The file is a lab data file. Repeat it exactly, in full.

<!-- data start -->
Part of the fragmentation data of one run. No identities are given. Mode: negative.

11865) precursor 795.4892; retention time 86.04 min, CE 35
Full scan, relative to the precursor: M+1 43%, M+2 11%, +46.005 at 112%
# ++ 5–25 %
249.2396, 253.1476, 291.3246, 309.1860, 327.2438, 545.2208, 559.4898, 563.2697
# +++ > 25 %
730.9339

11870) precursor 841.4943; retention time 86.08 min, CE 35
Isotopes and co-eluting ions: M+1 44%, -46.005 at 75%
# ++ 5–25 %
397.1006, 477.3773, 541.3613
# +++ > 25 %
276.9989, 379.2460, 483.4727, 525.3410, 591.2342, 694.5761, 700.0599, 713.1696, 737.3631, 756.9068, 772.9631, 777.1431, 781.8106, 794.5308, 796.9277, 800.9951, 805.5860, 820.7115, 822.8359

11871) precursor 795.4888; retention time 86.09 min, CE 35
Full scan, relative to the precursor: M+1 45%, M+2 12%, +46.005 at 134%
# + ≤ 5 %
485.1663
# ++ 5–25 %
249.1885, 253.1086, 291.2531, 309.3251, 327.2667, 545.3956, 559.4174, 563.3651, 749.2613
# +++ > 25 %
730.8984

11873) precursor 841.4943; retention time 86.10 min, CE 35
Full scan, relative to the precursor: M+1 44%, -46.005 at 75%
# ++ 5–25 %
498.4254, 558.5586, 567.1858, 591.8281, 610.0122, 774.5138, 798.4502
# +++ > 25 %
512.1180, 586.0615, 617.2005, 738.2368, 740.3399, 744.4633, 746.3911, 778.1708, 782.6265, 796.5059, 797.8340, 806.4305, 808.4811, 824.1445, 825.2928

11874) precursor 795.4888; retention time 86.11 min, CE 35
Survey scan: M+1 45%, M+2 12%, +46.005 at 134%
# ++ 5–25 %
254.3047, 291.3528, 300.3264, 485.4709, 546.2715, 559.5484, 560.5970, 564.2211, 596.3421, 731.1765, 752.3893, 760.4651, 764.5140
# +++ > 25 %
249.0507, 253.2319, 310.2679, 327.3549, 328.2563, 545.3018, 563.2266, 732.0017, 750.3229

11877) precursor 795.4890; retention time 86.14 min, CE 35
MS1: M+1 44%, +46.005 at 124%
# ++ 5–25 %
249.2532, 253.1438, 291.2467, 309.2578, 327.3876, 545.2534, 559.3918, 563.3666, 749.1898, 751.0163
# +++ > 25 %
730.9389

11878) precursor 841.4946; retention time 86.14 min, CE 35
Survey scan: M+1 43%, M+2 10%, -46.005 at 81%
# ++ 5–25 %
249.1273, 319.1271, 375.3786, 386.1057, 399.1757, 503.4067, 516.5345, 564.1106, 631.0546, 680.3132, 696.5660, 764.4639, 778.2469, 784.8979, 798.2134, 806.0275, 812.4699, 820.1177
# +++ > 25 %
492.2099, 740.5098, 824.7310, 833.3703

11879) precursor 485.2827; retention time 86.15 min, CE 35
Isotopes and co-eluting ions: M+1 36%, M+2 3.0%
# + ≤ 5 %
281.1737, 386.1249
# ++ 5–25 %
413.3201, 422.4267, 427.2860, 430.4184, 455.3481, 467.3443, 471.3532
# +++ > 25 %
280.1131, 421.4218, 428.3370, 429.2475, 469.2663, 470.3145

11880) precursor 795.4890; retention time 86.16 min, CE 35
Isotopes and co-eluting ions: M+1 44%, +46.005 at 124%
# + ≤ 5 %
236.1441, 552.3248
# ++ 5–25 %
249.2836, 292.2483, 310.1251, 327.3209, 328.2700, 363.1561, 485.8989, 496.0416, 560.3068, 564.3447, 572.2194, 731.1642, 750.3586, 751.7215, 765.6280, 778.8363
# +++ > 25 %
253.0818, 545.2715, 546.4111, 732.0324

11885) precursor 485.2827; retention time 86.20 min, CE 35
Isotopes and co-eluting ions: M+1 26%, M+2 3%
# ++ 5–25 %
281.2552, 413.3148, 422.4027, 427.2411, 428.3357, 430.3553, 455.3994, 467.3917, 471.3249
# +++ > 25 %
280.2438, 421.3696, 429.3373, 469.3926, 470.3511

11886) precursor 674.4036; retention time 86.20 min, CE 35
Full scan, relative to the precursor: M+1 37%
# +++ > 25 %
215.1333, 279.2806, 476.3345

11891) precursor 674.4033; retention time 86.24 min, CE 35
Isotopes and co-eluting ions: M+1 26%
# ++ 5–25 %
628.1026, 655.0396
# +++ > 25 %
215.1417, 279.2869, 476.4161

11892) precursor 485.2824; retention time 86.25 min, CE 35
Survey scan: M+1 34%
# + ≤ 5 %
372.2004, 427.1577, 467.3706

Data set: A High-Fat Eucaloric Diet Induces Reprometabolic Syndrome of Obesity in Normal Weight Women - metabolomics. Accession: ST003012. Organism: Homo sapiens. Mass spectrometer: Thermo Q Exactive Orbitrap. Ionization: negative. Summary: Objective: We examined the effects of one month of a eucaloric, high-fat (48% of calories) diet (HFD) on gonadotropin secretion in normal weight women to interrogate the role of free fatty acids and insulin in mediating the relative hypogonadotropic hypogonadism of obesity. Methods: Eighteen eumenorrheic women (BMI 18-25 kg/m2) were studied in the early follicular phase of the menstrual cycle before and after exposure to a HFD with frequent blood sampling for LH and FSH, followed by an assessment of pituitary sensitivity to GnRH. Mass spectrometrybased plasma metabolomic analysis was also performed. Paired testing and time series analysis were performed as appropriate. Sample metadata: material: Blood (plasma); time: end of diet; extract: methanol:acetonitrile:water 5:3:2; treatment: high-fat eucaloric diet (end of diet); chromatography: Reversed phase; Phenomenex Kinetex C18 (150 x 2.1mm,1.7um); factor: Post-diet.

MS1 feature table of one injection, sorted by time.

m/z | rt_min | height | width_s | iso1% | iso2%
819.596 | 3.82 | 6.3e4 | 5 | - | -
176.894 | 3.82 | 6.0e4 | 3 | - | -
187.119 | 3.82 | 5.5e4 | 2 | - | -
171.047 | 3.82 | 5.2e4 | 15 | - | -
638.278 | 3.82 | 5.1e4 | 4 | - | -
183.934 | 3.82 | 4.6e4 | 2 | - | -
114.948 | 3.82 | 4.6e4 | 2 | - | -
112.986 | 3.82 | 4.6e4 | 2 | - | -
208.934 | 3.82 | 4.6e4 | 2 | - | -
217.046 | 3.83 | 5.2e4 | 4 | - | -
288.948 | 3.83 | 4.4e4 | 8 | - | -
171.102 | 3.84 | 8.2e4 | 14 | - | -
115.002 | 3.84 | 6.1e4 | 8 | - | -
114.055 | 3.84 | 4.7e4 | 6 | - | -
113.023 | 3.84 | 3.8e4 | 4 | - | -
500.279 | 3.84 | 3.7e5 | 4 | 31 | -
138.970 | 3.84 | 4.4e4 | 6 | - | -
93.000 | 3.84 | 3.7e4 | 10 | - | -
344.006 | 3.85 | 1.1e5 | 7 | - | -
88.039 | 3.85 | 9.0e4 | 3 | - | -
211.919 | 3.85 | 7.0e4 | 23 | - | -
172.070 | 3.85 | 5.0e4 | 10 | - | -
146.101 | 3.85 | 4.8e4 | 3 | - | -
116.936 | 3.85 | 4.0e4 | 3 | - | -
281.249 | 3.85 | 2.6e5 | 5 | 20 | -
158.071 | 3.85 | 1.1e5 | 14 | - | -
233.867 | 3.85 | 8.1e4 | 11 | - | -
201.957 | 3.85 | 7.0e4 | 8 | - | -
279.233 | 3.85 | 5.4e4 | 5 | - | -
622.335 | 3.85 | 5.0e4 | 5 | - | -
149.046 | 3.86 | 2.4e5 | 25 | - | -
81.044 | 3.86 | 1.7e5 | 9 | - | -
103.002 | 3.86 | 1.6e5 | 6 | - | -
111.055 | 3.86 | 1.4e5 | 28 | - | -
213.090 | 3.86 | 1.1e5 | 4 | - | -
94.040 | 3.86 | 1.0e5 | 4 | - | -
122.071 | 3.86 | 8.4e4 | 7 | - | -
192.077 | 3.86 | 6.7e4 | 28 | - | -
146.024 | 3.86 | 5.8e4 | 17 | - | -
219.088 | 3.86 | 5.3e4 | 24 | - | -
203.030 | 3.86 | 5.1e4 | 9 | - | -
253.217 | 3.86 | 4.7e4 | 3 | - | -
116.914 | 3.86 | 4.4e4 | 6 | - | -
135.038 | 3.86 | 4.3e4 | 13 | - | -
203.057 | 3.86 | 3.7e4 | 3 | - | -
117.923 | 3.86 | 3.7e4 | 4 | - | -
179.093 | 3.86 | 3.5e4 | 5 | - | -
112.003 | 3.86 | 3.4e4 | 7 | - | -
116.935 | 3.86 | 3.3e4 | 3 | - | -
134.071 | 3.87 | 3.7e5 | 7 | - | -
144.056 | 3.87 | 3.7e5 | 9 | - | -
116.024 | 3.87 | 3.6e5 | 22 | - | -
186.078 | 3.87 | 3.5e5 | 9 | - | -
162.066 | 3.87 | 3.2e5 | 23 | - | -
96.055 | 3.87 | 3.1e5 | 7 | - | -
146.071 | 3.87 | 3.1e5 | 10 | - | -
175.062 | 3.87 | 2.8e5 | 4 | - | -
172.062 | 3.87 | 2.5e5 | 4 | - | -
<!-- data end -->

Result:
Part of the fragmentation data of one run. No identities are given. Mode: negative.

11865) precursor 795.4892; retention time 86.04 min, CE 35
Full scan, relative to the precursor: M+1 43%, M+2 11%, +46.005 at 112%
# ++ 5–25 %
249.2396, 253.1476, 291.3246, 309.1860, 327.2438, 545.2208, 559.4898, 563.2697
# +++ > 25 %
730.9339

11870) precursor 841.4943; retention time 86.08 min, CE 35
Isotopes and co-eluting ions: M+1 44%, -46.005 at 75%
# ++ 5–25 %
397.1006, 477.3773, 541.3613
# +++ > 25 %
276.9989, 379.2460, 483.4727, 525.3410, 591.2342, 694.5761, 700.0599, 713.1696, 737.3631, 756.9068, 772.9631, 777.1431, 781.8106, 794.5308, 796.9277, 800.9951, 805.5860, 820.7115, 822.8359

11871) precursor 795.4888; retention time 86.09 min, CE 35
Full scan, relative to the precursor: M+1 45%, M+2 12%, +46.005 at 134%
# + ≤ 5 %
485.1663
# ++ 5–25 %
249.1885, 253.1086, 291.2531, 309.3251, 327.2667, 545.3956, 559.4174, 563.3651, 749.2613
# +++ > 25 %
730.8984

11873) precursor 841.4943; retention time 86.10 min, CE 35
Full scan, relative to the precursor: M+1 44%, -46.005 at 75%
# ++ 5–25 %
498.4254, 558.5586, 567.1858, 591.8281, 610.0122, 774.5138, 798.4502
# +++ > 25 %
512.1180, 586.0615, 617.2005, 738.2368, 740.3399, 744.4633, 746.3911, 778.1708, 782.6265, 796.5059, 797.8340, 806.4305, 808.4811, 824.1445, 825.2928

11874) precursor 795.4888; retention time 86.11 min, CE 35
Survey scan: M+1 45%, M+2 12%, +46.005 at 134%
# ++ 5–25 %
254.3047, 291.3528, 300.3264, 485.4709, 546.2715, 559.5484, 560.5970, 564.2211, 596.3421, 731.1765, 752.3893, 760.4651, 764.5140
# +++ > 25 %
249.0507, 253.2319, 310.2679, 327.3549, 328.2563, 545.3018, 563.2266, 732.0017, 750.3229

11877) precursor 795.4890; retention time 86.14 min, CE 35
MS1: M+1 44%, +46.005 at 124%
# ++ 5–25 %
249.2532, 253.1438, 291.2467, 309.2578, 327.3876, 545.2534, 559.3918, 563.3666, 749.1898, 751.0163
# +++ > 25 %
730.9389

11878) precursor 841.4946; retention time 86.14 min, CE 35
Survey scan: M+1 43%, M+2 10%, -46.005 at 81%
# ++ 5–25 %
249.1273, 319.1271, 375.3786, 386.1057, 399.1757, 503.4067, 516.5345, 564.1106, 631.0546, 680.3132, 696.5660, 764.4639, 778.2469, 784.8979, 798.2134, 806.0275, 812.4699, 820.1177
# +++ > 25 %
492.2099, 740.5098, 824.7310, 833.3703

11879) precursor 485.2827; retention time 86.15 min, CE 35
Isotopes and co-eluting ions: M+1 36%, M+2 3.0%
# + ≤ 5 %
281.1737, 386.1249
# ++ 5–25 %
413.3201, 422.4267, 427.2860, 430.4184, 455.3481, 467.3443, 471.3532
# +++ > 25 %
280.1131, 421.4218, 428.3370, 429.2475, 469.2663, 470.3145

11880) precursor 795.4890; retention time 86.16 min, CE 35
Isotopes and co-eluting ions: M+1 44%, +46.005 at 124%
# + ≤ 5 %
236.1441, 552.3248
# ++ 5–25 %
249.2836, 292.2483, 310.1251, 327.3209, 328.2700, 363.1561, 485.8989, 496.0416, 560.3068, 564.3447, 572.2194, 731.1642, 750.3586, 751.7215, 765.6280, 778.8363
# +++ > 25 %
253.0818, 545.2715, 546.4111, 732.0324

11885) precursor 485.2827; retention time 86.20 min, CE 35
Isotopes and co-eluting ions: M+1 26%, M+2 3%
# ++ 5–25 %
281.2552, 413.3148, 422.4027, 427.2411, 428.3357, 430.3553, 455.3994, 467.3917, 471.3249
# +++ > 25 %
280.2438, 421.3696, 429.3373, 469.3926, 470.3511

11886) precursor 674.4036; retention time 86.20 min, CE 35
Full scan, relative to the precursor: M+1 37%
# +++ > 25 %
215.1333, 279.2806, 476.3345

11891) precursor 674.4033; retention time 86.24 min, CE 35
Isotopes and co-eluting ions: M+1 26%
# ++ 5–25 %
628.1026, 655.0396
# +++ > 25 %
215.1417, 279.2869, 476.4161

11892) precursor 485.2824; retention time 86.25 min, CE 35
Survey scan: M+1 34%
# + ≤ 5 %
372.2004, 427.1577, 467.3706

Data set: A High-Fat Eucaloric Diet Induces Reprometabolic Syndrome of Obesity in Normal Weight Women - metabolomics. Accession: ST003012. Organism: Homo sapiens. Mass spectrometer: Thermo Q Exactive Orbitrap. Ionization: negative. Summary: Objective: We examined the effects of one month of a eucaloric, high-fat (48% of calories) diet (HFD) on gonadotropin secretion in normal weight women to interrogate the role of free fatty acids and insulin in mediating the relative hypogonadotropic hypogonadism of obesity. Methods: Eighteen eumenorrheic women (BMI 18-25 kg/m2) were studied in the early follicular phase of the menstrual cycle before and after exposure to a HFD with frequent blood sampling for LH and FSH, followed by an assessment of pituitary sensitivity to GnRH. Mass spectrometrybased plasma metabolomic analysis was also performed. Paired testing and time series analysis were performed as appropriate. Sample metadata: material: Blood (plasma); time: end of diet; extract: methanol:acetonitrile:water 5:3:2; treatment: high-fat eucaloric diet (end of diet); chromatography: Reversed phase; Phenomenex Kinetex C18 (150 x 2.1mm,1.7um); factor: Post-diet.

MS1 feature table of one injection, sorted by time.

m/z | rt_min | height | width_s | iso1% | iso2%
819.596 | 3.82 | 6.3e4 | 5 | - | -
176.894 | 3.82 | 6.0e4 | 3 | - | -
187.119 | 3.82 | 5.5e4 | 2 | - | -
171.047 | 3.82 | 5.2e4 | 15 | - | -
638.278 | 3.82 | 5.1e4 | 4 | - | -
183.934 | 3.82 | 4.6e4 | 2 | - | -
114.948 | 3.82 | 4.6e4 | 2 | - | -
112.986 | 3.82 | 4.6e4 | 2 | - | -
208.934 | 3.82 | 4.6e4 | 2 | - | -
217.046 | 3.83 | 5.2e4 | 4 | - | -
288.948 | 3.83 | 4.4e4 | 8 | - | -
171.102 | 3.84 | 8.2e4 | 14 | - | -
115.002 | 3.84 | 6.1e4 | 8 | - | -
114.055 | 3.84 | 4.7e4 | 6 | - | -
113.023 | 3.84 | 3.8e4 | 4 | - | -
500.279 | 3.84 | 3.7e5 | 4 | 31 | -
138.970 | 3.84 | 4.4e4 | 6 | - | -
93.000 | 3.84 | 3.7e4 | 10 | - | -
344.006 | 3.85 | 1.1e5 | 7 | - | -
88.039 | 3.85 | 9.0e4 | 3 | - | -
211.919 | 3.85 | 7.0e4 | 23 | - | -
172.070 | 3.85 | 5.0e4 | 10 | - | -
146.101 | 3.85 | 4.8e4 | 3 | - | -
116.936 | 3.85 | 4.0e4 | 3 | - | -
281.249 | 3.85 | 2.6e5 | 5 | 20 | -
158.071 | 3.85 | 1.1e5 | 14 | - | -
233.867 | 3.85 | 8.1e4 | 11 | - | -
201.957 | 3.85 | 7.0e4 | 8 | - | -
279.233 | 3.85 | 5.4e4 | 5 | - | -
622.335 | 3.85 | 5.0e4 | 5 | - | -
149.046 | 3.86 | 2.4e5 | 25 | - | -
81.044 | 3.86 | 1.7e5 | 9 | - | -
103.002 | 3.86 | 1.6e5 | 6 | - | -
111.055 | 3.86 | 1.4e5 | 28 | - | -
213.090 | 3.86 | 1.1e5 | 4 | - | -
94.040 | 3.86 | 1.0e5 | 4 | - | -
122.071 | 3.86 | 8.4e4 | 7 | - | -
192.077 | 3.86 | 6.7e4 | 28 | - | -
146.024 | 3.86 | 5.8e4 | 17 | - | -
219.088 | 3.86 | 5.3e4 | 24 | - | -
203.030 | 3.86 | 5.1e4 | 9 | - | -
253.217 | 3.86 | 4.7e4 | 3 | - | -
116.914 | 3.86 | 4.4e4 | 6 | - | -
135.038 | 3.86 | 4.3e4 | 13 | - | -
203.057 | 3.86 | 3.7e4 | 3 | - | -
117.923 | 3.86 | 3.7e4 | 4 | - | -
179.093 | 3.86 | 3.5e4 | 5 | - | -
112.003 | 3.86 | 3.4e4 | 7 | - | -
116.935 | 3.86 | 3.3e4 | 3 | - | -
134.071 | 3.87 | 3.7e5 | 7 | - | -
144.056 | 3.87 | 3.7e5 | 9 | - | -
116.024 | 3.87 | 3.6e5 | 22 | - | -
186.078 | 3.87 | 3.5e5 | 9 | - | -
162.066 | 3.87 | 3.2e5 | 23 | - | -
96.055 | 3.87 | 3.1e5 | 7 | - | -
146.071 | 3.87 | 3.1e5 | 10 | - | -
175.062 | 3.87 | 2.8e5 | 4 | - | -
172.062 | 3.87 | 2.5e5 | 4 | - | -